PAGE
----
Gran Canaria is one of those extraordinary places brimming with archaeological, ethnographic, artistic and natural treasures of worldwide importance.
Some places stand out for their nature. In others, their historical or artistic legacy shines particularly brightly. There are also sites recognised the world over for their traditions. And finally, there are lands that seem to practically have it all. Gran Canaria forms part of this select list of places that really stand out for a full array of wonders.
1. The thousand twinkles of yesteryear
The past still makes itself heard in the present through the 1,100 archaeological sites documented in Gran Canaria, passed down by the ancient aboriginal population, representing one of the greatest densities of this type of manifestation in Spain. This imprint is clearly seen on the island’s summits and more specifically within the boundaries of the Gran Canaria Risco Caído and Sacred Mountains Cultural Landscape, declared a World Heritage Site by UNESCO. As one example, this space amasses over a thousand cave etchings of female pubic triangles, one of the planet’s most significant concentrations of this universal symbol of fertility and, basically, of life.
2. The profound human imprint on the island
Human beings always leave their imprint over time. The air that we breathe is the same that the former generations breathed, and they also experienced their own fears and dreams. In the case of Gran Canaria, how people adapted to the environment can currently be seen in a catalogue featuring more than 10,000 ethnographic items related to water, agriculture and livestock or architecture in its more diverse representations. As just one example, the island has more than 4,500 hydraulic heritage items in its inventory, although in practice this figure should be much higher, also making it one of the areas of Spain with the greatest density of water engineering and agriculture elements. What’s more, the island can boast more than one hundred elements and places that have been declared Cultural Interest Sites.
3. Stargazing like a thousand years ago
At the start of each spring, no matter what is happening in the world outside the cave, sunlight will shine inside the Risco Caído astronomical marker, at the summit of Gran Canaria, and mark the passing of time, the seasons and life itself. The continuity of humanity, therefore, is observed and written by rays of sunshine and moonbeams inside a cavity at the island’s summit. Those ancient societies lived in caves, but they gazed at the stars and celestial bodies and turned the island’s peaks into a place to commune with the infinite, over a thousand years ago. Nowadays, this dialogue between humanity and the stars still finds an ideal channel in Gran Canaria as its skies have been declared a Starlight Destination, a certification awarded after intense work to measure parameters to define its quality from an astronomic point of view and after performing a study on the territory’s opportunities to develop astro-tourism and astronomy outreach activities.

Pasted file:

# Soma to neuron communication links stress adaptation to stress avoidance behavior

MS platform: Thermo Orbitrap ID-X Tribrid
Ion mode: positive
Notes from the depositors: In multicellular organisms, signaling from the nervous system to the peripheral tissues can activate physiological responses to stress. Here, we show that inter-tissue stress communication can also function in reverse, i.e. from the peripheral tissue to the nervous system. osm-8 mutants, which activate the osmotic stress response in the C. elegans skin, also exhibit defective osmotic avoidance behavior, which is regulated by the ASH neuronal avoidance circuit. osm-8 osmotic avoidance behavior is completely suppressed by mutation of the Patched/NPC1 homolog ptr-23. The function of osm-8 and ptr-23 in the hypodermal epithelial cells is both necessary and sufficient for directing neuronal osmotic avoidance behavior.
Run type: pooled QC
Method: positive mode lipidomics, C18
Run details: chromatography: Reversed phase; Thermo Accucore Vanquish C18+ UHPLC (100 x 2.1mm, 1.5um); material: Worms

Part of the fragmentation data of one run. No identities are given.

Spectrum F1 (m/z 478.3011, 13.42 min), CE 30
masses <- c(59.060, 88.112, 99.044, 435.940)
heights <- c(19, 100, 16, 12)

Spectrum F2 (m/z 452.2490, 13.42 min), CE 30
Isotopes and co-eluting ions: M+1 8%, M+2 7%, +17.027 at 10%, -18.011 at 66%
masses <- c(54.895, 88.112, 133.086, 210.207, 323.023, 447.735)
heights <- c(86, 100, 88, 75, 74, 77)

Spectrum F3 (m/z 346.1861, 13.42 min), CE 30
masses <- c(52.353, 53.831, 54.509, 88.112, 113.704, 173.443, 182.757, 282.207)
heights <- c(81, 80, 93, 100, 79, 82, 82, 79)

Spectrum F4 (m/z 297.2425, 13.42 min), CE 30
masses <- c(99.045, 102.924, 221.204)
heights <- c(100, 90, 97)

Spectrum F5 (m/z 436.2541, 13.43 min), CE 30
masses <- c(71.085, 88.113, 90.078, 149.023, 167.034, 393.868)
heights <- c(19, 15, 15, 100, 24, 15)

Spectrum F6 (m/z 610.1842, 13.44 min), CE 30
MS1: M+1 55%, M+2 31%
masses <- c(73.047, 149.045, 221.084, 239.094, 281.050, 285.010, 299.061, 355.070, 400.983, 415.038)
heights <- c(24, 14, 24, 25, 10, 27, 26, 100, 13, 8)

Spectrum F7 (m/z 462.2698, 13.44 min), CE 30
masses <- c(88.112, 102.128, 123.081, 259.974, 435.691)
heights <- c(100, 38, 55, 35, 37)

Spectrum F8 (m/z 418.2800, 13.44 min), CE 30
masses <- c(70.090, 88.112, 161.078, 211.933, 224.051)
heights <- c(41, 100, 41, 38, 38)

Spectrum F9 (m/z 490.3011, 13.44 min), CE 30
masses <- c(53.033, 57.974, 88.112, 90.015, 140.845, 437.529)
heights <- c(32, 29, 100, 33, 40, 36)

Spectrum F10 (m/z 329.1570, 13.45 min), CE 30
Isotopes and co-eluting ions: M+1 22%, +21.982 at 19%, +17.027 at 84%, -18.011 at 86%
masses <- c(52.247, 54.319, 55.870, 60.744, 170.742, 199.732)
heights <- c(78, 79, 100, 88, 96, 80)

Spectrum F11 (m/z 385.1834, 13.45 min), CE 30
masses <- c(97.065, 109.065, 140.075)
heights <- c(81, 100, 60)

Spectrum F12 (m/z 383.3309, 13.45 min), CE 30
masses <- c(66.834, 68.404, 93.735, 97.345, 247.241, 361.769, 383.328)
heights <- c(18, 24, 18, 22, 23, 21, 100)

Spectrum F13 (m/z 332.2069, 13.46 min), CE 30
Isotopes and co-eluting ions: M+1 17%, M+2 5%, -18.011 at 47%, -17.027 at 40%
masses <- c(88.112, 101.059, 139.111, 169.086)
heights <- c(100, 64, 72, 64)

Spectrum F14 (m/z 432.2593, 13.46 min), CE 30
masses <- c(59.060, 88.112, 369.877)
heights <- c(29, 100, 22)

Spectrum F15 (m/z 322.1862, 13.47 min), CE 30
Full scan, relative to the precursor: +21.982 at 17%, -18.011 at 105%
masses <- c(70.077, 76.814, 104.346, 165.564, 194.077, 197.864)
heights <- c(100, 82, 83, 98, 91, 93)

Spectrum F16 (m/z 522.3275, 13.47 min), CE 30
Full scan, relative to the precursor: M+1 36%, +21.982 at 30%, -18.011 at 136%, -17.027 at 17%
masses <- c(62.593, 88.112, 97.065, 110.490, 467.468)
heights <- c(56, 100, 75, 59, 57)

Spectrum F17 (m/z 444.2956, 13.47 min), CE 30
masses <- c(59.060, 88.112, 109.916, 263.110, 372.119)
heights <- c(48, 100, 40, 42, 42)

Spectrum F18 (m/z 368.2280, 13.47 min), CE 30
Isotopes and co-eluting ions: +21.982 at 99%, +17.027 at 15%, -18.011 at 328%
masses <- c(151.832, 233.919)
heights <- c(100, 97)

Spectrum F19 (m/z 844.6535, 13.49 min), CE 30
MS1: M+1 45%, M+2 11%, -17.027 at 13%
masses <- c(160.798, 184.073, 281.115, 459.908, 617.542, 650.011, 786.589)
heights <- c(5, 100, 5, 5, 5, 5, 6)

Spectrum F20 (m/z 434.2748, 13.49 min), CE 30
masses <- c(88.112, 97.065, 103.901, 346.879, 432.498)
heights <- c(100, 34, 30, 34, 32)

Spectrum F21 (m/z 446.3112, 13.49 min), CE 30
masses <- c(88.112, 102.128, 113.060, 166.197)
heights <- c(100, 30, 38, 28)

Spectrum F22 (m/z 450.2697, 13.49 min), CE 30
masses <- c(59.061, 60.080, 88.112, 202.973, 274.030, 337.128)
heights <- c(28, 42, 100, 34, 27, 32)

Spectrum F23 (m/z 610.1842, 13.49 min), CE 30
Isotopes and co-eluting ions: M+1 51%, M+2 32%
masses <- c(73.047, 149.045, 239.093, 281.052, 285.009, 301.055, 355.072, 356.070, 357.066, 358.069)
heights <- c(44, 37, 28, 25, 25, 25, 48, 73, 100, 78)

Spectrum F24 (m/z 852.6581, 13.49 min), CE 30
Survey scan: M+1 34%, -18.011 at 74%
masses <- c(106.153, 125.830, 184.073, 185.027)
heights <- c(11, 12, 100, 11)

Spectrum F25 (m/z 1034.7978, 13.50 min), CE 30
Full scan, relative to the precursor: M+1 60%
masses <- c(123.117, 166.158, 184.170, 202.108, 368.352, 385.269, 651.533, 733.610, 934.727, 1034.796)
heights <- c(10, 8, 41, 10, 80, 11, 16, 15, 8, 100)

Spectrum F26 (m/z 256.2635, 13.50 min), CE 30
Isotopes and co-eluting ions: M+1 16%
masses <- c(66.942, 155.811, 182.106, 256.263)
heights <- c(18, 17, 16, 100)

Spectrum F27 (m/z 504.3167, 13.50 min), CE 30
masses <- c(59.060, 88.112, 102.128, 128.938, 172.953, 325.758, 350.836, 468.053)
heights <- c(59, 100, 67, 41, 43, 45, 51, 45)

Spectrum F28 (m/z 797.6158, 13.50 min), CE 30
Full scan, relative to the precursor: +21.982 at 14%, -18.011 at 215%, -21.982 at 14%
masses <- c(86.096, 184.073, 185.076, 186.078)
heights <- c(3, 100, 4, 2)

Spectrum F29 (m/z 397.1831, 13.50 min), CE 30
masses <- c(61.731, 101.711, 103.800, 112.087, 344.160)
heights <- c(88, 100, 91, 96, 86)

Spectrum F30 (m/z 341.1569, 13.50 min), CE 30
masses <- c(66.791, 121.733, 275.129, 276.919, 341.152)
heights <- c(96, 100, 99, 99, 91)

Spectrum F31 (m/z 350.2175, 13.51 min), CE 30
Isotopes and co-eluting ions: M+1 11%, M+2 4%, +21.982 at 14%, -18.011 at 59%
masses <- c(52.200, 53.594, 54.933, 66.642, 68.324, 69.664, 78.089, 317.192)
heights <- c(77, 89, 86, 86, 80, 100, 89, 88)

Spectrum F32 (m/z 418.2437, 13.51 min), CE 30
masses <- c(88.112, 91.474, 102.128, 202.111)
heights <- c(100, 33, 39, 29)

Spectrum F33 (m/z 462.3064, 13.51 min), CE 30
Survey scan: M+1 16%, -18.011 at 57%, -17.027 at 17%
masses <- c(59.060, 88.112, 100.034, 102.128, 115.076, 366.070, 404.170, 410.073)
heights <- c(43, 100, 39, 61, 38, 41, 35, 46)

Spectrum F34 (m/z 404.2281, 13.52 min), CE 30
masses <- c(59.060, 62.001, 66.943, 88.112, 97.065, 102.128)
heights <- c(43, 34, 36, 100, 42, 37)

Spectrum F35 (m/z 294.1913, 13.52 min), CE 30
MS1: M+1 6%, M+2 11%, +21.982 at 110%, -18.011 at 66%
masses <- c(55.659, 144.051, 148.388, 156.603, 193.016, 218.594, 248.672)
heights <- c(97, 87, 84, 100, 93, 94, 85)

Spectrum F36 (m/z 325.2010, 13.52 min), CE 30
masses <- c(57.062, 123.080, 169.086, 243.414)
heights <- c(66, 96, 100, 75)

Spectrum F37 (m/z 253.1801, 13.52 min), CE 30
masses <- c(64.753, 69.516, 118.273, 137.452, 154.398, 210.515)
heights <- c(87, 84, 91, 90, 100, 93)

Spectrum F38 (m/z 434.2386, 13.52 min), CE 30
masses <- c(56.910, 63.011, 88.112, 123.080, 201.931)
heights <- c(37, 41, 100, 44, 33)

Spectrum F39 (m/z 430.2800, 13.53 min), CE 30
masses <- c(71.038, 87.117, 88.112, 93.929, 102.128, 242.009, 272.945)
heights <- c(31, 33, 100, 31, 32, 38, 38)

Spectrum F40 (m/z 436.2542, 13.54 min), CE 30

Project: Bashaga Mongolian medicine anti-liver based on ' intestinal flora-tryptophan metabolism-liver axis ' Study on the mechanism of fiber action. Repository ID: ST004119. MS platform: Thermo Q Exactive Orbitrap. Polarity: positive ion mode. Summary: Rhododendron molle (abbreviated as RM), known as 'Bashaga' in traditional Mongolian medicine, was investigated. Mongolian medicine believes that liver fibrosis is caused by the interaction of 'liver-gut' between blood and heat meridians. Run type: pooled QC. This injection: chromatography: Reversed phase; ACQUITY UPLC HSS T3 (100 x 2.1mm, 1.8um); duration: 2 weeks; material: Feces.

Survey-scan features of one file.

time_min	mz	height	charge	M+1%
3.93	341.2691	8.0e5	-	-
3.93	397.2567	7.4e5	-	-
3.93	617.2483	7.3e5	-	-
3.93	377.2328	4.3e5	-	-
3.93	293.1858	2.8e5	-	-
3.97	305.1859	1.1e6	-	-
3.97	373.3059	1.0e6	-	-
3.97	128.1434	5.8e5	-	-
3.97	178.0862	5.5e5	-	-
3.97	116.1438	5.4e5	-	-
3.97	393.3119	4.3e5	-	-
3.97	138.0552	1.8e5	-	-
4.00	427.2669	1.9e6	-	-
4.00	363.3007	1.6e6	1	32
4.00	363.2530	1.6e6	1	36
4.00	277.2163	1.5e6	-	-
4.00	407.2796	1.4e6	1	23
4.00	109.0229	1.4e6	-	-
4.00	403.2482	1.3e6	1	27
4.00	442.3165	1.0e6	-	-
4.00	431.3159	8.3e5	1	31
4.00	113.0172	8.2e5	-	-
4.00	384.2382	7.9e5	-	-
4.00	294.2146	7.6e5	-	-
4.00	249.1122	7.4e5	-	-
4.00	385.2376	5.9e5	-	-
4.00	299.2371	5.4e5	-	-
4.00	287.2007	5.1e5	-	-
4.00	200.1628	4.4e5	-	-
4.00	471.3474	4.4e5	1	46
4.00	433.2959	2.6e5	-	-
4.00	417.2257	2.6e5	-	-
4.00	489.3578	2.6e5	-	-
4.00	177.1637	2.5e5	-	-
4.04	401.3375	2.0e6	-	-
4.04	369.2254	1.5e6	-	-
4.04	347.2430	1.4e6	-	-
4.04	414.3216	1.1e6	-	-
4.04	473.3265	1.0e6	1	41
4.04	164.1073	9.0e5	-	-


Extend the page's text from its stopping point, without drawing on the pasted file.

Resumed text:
4. Atlantic flowers in the mankind’s garden
Mankind has been gifted a garden of Atlantic flowers here and it should take good care of it. Consequently, UNESCO protects almost half the surface area of Gran Canaria included in the Biosphere Reserve, which recognises and shelters the island’s wide diversity of microclimates and landscapes and their accompanying specific biological features. Gran Canaria is home to more than a thousand Canary native plant species, of which almost three hundred are endemic to the Canary Islands and almost one hundred can only be found on this island. The beauty and singularity of the island also soars with the flight of the blue chaffinch and moves with the unhurriedness and majesty of a giant lizard.
5. Message in a bottle bobbing through the world's seas
Every day, millions of waves break on Gran Canaria’s coast. Nevertheless, the island has also been able to send out its own waves of genius to the rest of the world, through the voice of Alfredo Kraus, one of the 20th century’s most outstanding tenors. These waves also speak of the iron spirals produced by the sculptor Martín Chirino or the sack collages made by painter Manolo Millares, featuring in some of the world’s best collections of public and private art. The island has sent out messages that have reached many shores. Poems by Josefina de la Torre or the novels of Benito Pérez Galdós, one of the great 20th century European writers, like maps inside a bottle that keeps on bobbing through the seas of mankind. We can draw a great deal from the Galdosian concept to light up our world from our own homes right now: “Our imagination is what you actually see and not just your eyes.”